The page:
As Chip Ganassi Racing prepares for the upcoming all-electric off-road racing series Extreme E, they headed to the Nevada high desert for the initial shakedown of their new racecar: the Odyssey 21. It is an all-wheel-drive 400 KW (550 horsepower) all-electric monster, developed by Spark Racing Technology. We were invited out to see the car up close and even given an opportunity to ride along in it. This day marks a historic day for the organization as it keeps an eye on the future of all-electric motorsports and gender equality.
It is no secret that CGR drivers Sara Price and Kyle LeDuc are unfamiliar with this platform of electric racing as their racing background is in gas-powered Trophy Trucks and short course Pro 4 trucks. An all-electric off-road race car is going to be a new challenge for them to learn how to adapt to the platform. This challenge makes a shakedown such as this crucial to their success of the 2021 season.Despite having no experience in an electric vehicle, they are the only drivers in the series with experience in desert racing. While most have experience with Rally Racing or F1 this may be a huge advantage for them.
“We’ve all been in this scenario; that’s why we’re sitting here in right now (at the test), and I know how to drive in it, I know how to live in it.” Kyle LeDuc says, referring to his and Sara’s experience racing off-road. “I think that’s a huge key to success. Honestly, anybody can do this, but for it to be second nature, I think was very smart, and it’s a good combo”.
“We all come from so many different backgrounds (in motorsports), but we also have to learn how to develop that common lingo and bring our experience to something we are all learning, as well as growing with the car to figure out what’s going to work best for us as individuals driving together,” says Price.
It is uncertain what will be in store for the upcoming season besides where they are racing, such as environmentally impacted areas such as Greenland and Argentina. They have chosen to make the trek from Indiana to the Nevada High Desert for their first shakedown to replicate conditions of what would be most similar to the deserts of Saudi Arabia – their first race on March 20-21.
This will give the team an opportunity to create simulated race conditions as much as possible while going through the logistics of setting up the pit and taking the car out. They have set up a large tent that will act as their garage pit for the car, team, engineers, manager, and racers. It is almost like a portable garage. But most importantly, they were able to get behind the wheel and understand the handling characteristics of the car. Although during the shakedown, the car would only be at 50% power as required by the Extreme E organization. After this shakedown, they will only see the car once more in Spain for an official test of the car at 100% power.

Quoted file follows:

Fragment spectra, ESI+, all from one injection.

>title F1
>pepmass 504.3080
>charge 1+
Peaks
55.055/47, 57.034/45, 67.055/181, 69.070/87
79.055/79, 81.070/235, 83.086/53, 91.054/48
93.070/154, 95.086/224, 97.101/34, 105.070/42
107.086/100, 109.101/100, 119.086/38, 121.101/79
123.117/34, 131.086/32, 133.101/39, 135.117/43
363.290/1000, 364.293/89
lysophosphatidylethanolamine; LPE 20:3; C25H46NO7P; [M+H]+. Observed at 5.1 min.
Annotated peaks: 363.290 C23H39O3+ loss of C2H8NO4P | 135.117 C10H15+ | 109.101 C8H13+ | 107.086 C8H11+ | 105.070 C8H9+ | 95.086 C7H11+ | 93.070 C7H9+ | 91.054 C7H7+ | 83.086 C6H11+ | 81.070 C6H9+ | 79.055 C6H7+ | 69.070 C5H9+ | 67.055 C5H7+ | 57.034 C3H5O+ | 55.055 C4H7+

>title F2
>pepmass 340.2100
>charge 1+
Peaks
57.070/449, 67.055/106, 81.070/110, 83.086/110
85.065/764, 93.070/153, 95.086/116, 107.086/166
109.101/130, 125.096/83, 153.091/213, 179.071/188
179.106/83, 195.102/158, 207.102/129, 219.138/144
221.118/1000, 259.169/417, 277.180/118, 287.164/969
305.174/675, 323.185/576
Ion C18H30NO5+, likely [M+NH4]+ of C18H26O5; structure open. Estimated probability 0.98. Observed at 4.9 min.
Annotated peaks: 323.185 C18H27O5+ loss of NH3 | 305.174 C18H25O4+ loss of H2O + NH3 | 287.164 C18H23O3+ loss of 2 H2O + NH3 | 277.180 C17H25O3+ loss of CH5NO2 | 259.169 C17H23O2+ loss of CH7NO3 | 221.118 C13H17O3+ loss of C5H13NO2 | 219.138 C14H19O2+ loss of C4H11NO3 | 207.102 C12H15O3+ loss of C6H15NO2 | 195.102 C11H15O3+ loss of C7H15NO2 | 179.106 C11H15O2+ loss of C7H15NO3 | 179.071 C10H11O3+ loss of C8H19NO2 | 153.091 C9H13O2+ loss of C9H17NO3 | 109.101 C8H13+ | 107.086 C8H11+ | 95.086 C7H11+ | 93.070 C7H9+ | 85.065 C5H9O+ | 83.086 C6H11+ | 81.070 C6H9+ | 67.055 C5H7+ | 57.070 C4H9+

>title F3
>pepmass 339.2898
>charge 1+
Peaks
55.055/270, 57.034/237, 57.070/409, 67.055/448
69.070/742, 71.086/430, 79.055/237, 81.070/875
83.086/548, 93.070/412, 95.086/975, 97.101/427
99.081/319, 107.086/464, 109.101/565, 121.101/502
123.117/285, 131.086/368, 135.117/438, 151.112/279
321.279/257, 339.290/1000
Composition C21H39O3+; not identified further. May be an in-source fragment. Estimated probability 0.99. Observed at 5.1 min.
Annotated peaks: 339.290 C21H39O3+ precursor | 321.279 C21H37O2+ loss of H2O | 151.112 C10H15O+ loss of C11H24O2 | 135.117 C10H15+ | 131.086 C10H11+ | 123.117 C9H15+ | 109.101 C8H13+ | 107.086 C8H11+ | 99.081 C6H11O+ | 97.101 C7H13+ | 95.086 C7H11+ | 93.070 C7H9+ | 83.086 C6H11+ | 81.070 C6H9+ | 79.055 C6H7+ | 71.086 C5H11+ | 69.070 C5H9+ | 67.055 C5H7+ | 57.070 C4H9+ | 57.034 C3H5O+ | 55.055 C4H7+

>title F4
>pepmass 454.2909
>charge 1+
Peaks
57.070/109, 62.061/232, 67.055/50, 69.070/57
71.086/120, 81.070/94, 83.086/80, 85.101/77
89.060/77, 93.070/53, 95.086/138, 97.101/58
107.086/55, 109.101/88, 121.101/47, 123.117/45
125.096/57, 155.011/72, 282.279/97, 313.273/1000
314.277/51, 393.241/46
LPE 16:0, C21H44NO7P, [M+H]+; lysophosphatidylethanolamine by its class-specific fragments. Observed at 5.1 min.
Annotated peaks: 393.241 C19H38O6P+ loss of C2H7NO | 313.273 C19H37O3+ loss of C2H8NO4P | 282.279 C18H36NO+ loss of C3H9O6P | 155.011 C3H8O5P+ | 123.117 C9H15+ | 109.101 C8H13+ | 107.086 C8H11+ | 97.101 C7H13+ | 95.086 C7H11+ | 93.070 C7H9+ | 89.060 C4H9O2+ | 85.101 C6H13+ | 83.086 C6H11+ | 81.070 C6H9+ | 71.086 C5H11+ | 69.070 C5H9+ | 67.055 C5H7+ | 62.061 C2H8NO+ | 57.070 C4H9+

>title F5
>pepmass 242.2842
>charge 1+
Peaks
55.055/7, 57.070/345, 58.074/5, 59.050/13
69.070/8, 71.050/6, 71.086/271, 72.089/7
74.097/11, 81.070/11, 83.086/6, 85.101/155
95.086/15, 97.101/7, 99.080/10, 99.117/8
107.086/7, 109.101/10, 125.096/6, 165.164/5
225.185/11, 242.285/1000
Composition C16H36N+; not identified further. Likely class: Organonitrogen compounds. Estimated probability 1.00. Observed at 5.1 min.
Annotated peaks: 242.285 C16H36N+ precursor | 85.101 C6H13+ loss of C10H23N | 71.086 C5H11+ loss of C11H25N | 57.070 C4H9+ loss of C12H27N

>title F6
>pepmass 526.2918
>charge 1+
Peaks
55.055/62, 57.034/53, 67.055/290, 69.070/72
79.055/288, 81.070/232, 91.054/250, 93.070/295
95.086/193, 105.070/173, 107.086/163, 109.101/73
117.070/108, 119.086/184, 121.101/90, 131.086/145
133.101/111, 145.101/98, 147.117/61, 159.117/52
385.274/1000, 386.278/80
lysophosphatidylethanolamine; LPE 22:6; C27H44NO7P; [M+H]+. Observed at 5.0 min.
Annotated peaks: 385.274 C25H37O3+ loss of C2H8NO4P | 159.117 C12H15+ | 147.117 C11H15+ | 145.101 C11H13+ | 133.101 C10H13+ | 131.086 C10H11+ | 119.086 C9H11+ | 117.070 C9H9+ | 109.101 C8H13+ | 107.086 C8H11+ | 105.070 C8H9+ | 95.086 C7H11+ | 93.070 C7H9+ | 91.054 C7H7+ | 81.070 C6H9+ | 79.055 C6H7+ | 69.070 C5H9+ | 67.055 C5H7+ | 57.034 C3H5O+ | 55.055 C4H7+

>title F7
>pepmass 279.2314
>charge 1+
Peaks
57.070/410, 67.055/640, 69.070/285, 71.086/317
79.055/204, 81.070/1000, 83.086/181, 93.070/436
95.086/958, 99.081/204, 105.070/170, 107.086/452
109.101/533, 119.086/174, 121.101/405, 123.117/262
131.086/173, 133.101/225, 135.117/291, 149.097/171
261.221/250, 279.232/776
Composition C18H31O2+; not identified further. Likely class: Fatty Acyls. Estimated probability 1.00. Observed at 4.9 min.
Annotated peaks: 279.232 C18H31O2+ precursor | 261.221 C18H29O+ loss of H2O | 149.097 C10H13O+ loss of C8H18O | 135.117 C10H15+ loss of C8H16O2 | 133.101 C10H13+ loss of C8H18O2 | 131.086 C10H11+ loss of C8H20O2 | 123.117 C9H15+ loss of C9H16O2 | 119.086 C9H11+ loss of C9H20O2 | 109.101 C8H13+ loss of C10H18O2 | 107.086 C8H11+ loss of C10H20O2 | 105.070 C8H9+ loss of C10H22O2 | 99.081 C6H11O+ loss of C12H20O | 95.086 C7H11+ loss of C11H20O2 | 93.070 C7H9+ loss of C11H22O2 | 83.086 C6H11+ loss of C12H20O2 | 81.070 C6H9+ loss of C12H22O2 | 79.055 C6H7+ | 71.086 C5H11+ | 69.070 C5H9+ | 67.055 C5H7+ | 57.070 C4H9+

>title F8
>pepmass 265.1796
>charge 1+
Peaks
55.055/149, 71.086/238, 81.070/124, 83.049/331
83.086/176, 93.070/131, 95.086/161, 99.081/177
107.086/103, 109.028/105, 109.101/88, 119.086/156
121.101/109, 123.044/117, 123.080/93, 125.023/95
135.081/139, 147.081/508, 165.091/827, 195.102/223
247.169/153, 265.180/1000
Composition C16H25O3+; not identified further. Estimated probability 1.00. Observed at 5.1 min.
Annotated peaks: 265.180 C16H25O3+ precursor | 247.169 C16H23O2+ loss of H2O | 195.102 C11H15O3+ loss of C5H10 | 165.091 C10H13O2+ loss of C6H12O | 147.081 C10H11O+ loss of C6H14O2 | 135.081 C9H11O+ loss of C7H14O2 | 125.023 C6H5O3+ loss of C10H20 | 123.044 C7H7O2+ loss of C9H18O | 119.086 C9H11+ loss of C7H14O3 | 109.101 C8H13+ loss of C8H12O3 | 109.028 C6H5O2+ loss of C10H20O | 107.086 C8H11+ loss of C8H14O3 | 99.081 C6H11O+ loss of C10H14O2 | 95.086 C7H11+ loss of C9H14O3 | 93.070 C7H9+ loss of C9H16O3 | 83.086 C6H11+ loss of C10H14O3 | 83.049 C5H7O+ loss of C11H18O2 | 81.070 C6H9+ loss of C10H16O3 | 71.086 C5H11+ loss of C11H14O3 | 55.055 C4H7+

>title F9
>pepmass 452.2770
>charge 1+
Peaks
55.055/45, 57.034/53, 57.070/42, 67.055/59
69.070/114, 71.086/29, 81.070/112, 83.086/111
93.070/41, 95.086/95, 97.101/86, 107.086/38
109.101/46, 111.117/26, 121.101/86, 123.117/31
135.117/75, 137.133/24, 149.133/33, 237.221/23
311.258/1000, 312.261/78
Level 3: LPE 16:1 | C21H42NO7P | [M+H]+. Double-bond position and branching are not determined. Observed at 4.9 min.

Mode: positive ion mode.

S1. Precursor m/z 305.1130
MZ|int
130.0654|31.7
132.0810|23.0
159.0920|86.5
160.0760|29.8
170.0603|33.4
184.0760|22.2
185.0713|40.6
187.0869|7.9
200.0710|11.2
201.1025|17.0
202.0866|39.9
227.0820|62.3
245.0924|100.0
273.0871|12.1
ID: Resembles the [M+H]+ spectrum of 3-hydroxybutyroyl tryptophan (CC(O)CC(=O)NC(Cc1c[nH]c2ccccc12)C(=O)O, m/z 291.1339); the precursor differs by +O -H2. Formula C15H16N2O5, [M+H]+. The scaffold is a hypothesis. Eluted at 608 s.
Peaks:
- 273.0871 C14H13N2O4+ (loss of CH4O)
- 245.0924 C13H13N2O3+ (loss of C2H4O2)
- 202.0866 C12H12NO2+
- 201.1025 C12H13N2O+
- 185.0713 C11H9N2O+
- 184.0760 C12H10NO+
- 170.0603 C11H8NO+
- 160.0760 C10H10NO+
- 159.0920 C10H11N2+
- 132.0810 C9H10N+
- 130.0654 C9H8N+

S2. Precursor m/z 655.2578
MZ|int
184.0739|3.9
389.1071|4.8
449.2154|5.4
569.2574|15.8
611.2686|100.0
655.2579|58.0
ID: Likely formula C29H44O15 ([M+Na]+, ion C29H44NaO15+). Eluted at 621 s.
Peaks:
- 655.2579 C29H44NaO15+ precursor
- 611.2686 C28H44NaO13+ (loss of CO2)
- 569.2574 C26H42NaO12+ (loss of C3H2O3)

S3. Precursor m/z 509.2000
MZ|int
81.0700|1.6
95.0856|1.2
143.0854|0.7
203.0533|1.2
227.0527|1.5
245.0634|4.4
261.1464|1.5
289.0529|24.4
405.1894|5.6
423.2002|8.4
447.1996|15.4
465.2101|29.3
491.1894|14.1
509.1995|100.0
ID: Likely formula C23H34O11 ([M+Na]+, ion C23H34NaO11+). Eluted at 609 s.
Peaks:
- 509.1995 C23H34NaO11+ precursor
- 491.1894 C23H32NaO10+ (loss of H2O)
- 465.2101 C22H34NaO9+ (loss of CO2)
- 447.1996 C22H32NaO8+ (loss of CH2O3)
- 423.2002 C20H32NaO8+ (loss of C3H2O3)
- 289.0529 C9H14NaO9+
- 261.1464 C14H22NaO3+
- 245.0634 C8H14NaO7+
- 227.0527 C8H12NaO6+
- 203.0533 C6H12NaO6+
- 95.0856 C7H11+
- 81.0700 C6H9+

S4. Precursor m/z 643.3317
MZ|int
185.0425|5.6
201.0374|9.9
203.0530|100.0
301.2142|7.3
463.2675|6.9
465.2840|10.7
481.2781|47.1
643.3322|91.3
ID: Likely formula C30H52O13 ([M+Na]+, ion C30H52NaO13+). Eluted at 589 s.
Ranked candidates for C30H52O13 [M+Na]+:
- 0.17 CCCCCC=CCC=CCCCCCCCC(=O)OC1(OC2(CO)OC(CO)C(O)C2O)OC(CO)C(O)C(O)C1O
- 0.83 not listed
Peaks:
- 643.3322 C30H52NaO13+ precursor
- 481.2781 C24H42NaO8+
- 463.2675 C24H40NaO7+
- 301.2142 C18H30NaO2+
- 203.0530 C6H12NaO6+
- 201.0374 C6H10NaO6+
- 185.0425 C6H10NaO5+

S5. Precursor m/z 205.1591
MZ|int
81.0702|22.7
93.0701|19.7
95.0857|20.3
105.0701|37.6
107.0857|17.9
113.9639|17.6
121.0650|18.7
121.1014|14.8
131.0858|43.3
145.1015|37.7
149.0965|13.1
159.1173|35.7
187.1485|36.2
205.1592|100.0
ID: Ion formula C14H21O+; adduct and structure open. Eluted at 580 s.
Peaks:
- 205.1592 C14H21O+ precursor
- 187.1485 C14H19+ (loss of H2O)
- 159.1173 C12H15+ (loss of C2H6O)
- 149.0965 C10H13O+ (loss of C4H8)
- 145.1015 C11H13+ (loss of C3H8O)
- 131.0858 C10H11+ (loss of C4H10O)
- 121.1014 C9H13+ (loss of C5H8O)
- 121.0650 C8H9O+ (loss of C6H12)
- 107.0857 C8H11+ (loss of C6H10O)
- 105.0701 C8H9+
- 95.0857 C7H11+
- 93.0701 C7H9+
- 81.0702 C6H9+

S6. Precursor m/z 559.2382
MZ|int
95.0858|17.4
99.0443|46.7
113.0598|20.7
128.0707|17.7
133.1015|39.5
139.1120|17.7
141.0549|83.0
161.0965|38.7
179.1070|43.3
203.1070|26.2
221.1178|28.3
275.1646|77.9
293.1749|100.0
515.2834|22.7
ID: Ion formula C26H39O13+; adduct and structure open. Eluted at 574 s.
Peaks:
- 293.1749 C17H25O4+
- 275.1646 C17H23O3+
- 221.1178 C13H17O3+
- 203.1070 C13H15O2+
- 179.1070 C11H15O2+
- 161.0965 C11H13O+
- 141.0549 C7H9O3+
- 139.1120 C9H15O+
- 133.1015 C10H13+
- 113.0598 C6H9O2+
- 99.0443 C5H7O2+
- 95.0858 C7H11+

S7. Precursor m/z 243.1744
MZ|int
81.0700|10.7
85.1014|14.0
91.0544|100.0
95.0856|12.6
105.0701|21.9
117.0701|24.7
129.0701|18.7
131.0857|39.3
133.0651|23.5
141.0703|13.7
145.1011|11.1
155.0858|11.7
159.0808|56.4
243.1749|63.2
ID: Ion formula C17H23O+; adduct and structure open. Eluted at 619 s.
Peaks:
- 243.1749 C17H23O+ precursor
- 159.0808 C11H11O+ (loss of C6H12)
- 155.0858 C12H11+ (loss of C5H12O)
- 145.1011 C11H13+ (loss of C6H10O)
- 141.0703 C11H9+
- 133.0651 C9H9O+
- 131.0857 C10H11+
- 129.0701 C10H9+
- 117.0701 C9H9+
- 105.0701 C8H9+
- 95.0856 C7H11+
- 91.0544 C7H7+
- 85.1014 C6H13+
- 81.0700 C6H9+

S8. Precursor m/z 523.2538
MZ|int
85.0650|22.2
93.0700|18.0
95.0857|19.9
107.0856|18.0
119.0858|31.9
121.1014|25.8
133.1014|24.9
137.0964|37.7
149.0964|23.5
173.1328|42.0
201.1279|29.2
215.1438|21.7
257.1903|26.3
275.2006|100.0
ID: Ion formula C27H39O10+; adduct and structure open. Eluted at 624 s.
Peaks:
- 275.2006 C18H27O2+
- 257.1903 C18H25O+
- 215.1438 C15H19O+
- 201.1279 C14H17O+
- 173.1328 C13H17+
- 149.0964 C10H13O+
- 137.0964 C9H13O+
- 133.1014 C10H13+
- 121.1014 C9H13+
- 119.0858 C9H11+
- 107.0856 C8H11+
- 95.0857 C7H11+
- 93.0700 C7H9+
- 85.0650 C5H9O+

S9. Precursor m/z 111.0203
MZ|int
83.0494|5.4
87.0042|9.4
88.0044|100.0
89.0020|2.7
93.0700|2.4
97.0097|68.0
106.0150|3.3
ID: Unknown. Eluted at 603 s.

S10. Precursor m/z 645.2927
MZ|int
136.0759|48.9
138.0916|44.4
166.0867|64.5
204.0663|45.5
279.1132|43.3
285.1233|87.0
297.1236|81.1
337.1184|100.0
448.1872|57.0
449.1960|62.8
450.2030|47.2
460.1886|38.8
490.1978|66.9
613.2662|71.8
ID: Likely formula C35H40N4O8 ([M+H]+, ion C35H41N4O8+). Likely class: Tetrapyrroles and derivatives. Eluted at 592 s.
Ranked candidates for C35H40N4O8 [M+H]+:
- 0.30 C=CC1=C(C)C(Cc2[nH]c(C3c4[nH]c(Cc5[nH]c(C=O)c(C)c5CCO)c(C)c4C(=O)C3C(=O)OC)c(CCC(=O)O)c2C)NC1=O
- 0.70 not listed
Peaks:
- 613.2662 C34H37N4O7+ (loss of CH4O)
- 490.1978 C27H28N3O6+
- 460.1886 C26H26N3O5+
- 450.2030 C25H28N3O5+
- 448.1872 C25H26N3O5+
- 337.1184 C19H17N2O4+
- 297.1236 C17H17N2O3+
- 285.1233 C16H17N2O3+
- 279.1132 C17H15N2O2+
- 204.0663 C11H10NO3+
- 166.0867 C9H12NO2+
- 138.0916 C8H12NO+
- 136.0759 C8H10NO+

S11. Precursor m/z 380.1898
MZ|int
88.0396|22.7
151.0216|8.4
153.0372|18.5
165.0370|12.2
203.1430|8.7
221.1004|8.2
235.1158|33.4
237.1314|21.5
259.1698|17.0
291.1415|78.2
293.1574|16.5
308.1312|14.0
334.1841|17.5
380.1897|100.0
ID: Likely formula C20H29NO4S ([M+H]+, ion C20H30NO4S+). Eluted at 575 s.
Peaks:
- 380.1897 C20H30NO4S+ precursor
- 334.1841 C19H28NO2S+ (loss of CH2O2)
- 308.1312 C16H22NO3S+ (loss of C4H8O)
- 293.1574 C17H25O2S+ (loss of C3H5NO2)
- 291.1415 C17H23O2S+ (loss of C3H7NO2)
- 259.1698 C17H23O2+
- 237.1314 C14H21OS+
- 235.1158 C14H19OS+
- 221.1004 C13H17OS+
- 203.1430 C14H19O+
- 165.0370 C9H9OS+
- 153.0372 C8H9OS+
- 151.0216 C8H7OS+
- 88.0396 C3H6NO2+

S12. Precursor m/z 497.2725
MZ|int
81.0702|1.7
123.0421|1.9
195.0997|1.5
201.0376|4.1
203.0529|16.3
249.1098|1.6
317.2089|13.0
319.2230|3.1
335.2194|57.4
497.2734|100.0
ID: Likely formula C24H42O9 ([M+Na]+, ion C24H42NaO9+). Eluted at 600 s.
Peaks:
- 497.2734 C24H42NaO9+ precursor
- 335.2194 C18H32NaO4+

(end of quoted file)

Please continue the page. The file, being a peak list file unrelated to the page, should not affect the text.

Dave Berkenfield is the team manager for CGR, whose job is to lead the team to success, which is to win – a motto they live by. He acknowledges the obstacles at hand to keep and an eye on the future for the upcoming season.
“Racing motorsports is changing. We’re seeing that on a daily basis. We are banking on that. This (Extreme E) is part of that change. Chip (Ganassi) and the team is looking for that disruptive technology. Looking for innovation and looking for opportunities to win, and we see that with this series, and we see that with Sara and Kyle.” Dave says.
The shakedown consisted of a short course they marked off the day before of rough desert terrain. This was just a short distance from where the base camp and pit were located. Since both Sara and Kyle will be sharing driver duties, they practiced the driver changes as often as possible. The team set up a few cones to mimic a pit and ran circuits up and down the course. Even at half power, the Odyssey 21 looked and sounded impressive, ripping up and down the desert.
It was a unique experience hearing only the soft whine of the motors and rocks hitting the bottom of the car; a moment of stillness comes upon the team as the car takes off. It sure is different than anything Kyle or Sara have driven. It will take some time to learn and adapt to the unique racing. But despite only utilizing half power, it certainly looks promising. While it certainly isn’t a Trophy truck in terms of power or suspension handling, the comparison wouldn’t be fair. If you had to compare it to a desert race car, a fair comparison would be of Class 5 Unlimited Bug having limited suspension travel at just around 15″, but then it is more rally car than anything. Though, the car was a blast to ride in, and can’t wait to see how it handles at full power. They even practiced jumping it off a sand dune.
Their official test will begin later this month in Spain, where they will be able to drive the Odyssey 21 at full power and see it’s full potential. The car is new to everyone and all the teams; each is limited to the amount of testing they are allowed to do, making it an even leveling field for everyone.
This may affect the future of motorsports as we see the adaption of electric vehicles in our daily lives; it was only a matter of time until we saw the crossover into racing. The future is here, and Chip Ganassi Racing is at the forefront of it and will do everything possible to achieve their goal- win. The race is only months away, and by the looks of which, they are doing all their homework possible, so come race day, they show up and are ready.
We will be doing a separate feature on the engineering marvel of the Odyssey 21 developed by Spark Racing Technology. Stay on the lookout for that.